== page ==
Two Ways To Stop A Creditor From Taking Your Money Or Assets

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The most powerful tool in a creditor's box of tricks is the legal system. Using a variety of legal maneuvers including obtain court judgments, creditors can take your cash and assets to pay debts you owe them. Here are two things you can do to stop a creditor from taking your income or property.

Claim Exemption

There are state and federal laws that protect certain types of assets from being appropriated by creditors. If the creditor is trying to garnish or take possession of income or property that's protected, you can stop them by filing a claim of exemption. This is a court procedure that essentially undoes whatever legal maneuver the creditor used to gain access to your exempt cash or belongings.

For instance, Social Security income cannot be garnished by anyone except the IRS and other government entities. Normal creditors cannot attach a garnishment to your Social Security checks nor can they grab money from your bank account if the cash is from your benefits.

Other types of exempt assets include:

Additionally, each state has wildcard exemptions that can be applied a needed. For example, Maryland lets people apply an up to $6,000 exemption to cash or property of any type.

Creditors must notify you about any impending legal action to garnish your wages or take your property. You must file the claim of exemption with the court as soon as you get it. The court will schedule a hearing and, if you successfully prove your case, will stop the creditor from taking the property and order the company to return any protected assets it already captured.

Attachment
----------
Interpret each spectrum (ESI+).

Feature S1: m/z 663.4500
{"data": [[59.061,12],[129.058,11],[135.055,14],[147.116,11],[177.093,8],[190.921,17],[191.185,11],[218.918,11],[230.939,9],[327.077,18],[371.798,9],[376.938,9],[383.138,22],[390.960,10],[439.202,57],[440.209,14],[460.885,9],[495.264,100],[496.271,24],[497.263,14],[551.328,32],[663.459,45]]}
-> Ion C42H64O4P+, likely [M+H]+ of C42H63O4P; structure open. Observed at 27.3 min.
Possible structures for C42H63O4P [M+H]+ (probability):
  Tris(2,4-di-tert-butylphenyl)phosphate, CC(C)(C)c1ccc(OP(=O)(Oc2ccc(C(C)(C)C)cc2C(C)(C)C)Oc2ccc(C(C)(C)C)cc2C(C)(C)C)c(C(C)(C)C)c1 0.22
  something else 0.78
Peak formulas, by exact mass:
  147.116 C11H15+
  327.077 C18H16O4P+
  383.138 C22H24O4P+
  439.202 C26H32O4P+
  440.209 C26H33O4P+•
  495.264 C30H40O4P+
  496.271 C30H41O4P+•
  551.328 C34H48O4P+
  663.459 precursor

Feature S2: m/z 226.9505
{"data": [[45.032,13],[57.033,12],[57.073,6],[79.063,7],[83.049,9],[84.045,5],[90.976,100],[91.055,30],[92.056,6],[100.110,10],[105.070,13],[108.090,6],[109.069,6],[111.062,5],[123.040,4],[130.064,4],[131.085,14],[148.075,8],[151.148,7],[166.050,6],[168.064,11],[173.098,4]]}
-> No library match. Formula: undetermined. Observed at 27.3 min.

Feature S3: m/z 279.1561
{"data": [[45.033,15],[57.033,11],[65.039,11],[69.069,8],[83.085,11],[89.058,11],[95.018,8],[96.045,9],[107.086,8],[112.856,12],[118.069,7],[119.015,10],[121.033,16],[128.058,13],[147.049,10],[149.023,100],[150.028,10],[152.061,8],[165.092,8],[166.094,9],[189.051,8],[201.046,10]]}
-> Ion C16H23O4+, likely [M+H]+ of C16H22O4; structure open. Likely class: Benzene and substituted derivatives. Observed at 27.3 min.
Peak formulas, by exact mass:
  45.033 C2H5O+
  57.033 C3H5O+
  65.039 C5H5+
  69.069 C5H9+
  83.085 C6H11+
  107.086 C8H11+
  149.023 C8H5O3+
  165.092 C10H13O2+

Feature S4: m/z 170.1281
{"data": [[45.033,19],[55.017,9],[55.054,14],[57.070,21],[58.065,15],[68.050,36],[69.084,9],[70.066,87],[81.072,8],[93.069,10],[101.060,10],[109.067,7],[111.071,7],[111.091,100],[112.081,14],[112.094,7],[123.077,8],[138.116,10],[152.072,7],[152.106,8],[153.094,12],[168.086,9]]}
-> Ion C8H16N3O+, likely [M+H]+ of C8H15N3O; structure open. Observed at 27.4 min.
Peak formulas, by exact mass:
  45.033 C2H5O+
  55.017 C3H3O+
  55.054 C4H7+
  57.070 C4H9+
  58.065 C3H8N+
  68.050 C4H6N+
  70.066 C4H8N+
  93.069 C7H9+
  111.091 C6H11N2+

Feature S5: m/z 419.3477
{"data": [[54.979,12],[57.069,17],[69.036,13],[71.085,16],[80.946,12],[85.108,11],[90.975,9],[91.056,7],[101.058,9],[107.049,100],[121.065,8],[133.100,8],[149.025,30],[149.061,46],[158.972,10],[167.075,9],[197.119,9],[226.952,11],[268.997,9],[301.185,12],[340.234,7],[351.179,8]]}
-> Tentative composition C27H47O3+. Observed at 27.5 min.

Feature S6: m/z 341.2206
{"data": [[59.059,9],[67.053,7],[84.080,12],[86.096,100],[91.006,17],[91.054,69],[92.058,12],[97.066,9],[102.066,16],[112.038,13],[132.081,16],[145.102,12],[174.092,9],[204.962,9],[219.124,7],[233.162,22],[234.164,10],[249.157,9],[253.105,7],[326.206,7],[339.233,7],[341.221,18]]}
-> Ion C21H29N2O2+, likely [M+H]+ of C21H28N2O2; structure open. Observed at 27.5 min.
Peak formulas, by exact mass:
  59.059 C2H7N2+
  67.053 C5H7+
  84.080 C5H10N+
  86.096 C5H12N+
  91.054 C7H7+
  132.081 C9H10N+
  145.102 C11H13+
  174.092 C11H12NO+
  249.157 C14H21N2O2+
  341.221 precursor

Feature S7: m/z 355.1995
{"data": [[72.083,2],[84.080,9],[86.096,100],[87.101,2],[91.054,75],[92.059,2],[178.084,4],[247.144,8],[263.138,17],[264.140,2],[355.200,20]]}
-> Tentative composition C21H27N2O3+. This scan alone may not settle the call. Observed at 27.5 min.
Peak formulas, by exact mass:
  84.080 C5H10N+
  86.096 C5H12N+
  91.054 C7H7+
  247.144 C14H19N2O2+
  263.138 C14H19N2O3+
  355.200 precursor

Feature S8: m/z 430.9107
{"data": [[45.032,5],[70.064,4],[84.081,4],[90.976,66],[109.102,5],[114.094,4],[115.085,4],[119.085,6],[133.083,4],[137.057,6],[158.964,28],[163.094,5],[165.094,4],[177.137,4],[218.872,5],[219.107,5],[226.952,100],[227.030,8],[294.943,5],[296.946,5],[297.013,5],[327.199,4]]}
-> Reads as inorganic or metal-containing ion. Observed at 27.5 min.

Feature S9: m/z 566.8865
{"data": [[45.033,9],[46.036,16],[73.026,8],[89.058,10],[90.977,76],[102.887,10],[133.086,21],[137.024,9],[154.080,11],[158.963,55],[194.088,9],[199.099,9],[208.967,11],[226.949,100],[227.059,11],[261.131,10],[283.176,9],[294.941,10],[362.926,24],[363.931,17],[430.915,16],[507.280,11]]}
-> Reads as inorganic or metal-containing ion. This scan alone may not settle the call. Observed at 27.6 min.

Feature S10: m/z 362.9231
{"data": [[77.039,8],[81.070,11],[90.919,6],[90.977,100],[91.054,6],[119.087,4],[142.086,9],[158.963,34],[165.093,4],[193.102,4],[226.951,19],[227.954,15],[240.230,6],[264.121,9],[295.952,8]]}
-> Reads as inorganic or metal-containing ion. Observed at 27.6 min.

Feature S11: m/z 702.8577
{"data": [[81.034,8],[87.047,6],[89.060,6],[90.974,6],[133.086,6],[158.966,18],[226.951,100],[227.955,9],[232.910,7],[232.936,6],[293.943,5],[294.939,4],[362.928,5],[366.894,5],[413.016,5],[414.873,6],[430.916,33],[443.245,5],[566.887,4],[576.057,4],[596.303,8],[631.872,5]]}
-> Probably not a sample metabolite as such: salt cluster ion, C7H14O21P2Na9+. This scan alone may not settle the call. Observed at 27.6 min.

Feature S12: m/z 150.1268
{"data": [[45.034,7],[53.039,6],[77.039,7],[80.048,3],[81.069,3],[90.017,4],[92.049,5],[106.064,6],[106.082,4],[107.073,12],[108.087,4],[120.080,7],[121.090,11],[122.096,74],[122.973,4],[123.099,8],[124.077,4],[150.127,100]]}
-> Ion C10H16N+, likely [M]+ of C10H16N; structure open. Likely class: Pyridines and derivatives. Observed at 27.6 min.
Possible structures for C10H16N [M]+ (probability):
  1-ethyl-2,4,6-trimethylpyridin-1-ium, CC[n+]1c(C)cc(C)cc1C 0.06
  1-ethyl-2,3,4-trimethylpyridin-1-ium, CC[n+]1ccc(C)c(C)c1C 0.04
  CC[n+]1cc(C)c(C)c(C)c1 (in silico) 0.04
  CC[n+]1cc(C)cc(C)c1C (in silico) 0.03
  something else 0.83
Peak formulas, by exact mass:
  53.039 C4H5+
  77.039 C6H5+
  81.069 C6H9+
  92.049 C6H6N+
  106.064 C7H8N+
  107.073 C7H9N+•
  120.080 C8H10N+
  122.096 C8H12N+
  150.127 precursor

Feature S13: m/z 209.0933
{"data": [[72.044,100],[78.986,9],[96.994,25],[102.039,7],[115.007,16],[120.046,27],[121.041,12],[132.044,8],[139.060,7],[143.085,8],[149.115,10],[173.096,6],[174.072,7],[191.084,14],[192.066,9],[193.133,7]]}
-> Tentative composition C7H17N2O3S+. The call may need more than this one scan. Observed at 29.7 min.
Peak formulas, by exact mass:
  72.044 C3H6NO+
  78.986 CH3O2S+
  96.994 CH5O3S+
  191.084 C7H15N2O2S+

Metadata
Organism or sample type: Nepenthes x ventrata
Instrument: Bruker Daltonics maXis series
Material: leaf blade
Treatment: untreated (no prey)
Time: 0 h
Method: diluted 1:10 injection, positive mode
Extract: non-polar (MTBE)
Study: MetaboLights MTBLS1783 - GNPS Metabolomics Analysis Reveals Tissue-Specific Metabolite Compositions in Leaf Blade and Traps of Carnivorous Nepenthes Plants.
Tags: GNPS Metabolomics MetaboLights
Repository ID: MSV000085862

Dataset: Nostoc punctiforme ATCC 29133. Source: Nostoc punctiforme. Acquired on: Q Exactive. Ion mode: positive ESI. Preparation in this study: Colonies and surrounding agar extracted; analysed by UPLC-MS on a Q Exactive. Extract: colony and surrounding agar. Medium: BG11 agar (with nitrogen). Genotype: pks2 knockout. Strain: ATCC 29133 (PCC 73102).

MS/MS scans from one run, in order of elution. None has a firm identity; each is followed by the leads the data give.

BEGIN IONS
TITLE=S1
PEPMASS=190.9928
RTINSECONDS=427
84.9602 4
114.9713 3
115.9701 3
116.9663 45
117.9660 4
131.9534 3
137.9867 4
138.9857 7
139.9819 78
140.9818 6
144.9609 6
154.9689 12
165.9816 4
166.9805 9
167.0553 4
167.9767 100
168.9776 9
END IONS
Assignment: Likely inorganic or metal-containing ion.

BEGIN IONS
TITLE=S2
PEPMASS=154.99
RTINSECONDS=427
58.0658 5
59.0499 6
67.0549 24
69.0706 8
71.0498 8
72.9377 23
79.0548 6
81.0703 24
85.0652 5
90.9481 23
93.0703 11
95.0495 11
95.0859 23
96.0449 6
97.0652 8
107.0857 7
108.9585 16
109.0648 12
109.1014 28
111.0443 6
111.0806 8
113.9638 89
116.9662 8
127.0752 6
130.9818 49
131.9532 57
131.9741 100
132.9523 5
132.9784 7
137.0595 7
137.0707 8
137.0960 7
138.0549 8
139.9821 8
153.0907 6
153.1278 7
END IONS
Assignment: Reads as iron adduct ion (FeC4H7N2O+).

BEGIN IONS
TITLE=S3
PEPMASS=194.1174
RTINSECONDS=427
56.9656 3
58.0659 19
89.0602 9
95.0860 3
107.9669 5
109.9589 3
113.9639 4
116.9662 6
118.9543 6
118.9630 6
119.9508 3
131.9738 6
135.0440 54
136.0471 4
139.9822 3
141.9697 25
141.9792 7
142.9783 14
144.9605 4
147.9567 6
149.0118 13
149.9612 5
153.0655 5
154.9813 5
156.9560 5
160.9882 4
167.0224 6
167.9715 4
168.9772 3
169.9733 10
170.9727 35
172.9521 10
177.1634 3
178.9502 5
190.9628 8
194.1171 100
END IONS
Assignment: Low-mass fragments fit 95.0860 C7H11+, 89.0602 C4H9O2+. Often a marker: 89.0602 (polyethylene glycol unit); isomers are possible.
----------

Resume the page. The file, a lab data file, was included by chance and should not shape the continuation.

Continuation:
Show Undue Hardship

If the money or property is not protected from creditors by law, you may still be able to stop a creditor from taking it by proving to the court's satisfaction that you will suffer undue hardship if the asset was taken from you. For instance, if you're barely making ends meet, you could show you need the money to continue paying rent on your residence or face being evicted from your place. If the court accepts your hardship claim, it will deny the creditor access to your assets.

To use this defense, you would go through the same claim for exemption process, but the evidence you bring to court must support your contention that the creditor's actions will put an undue burden on you.

For more information about these legal options or for ideas about other debt resolution solutions, contact a lawyer.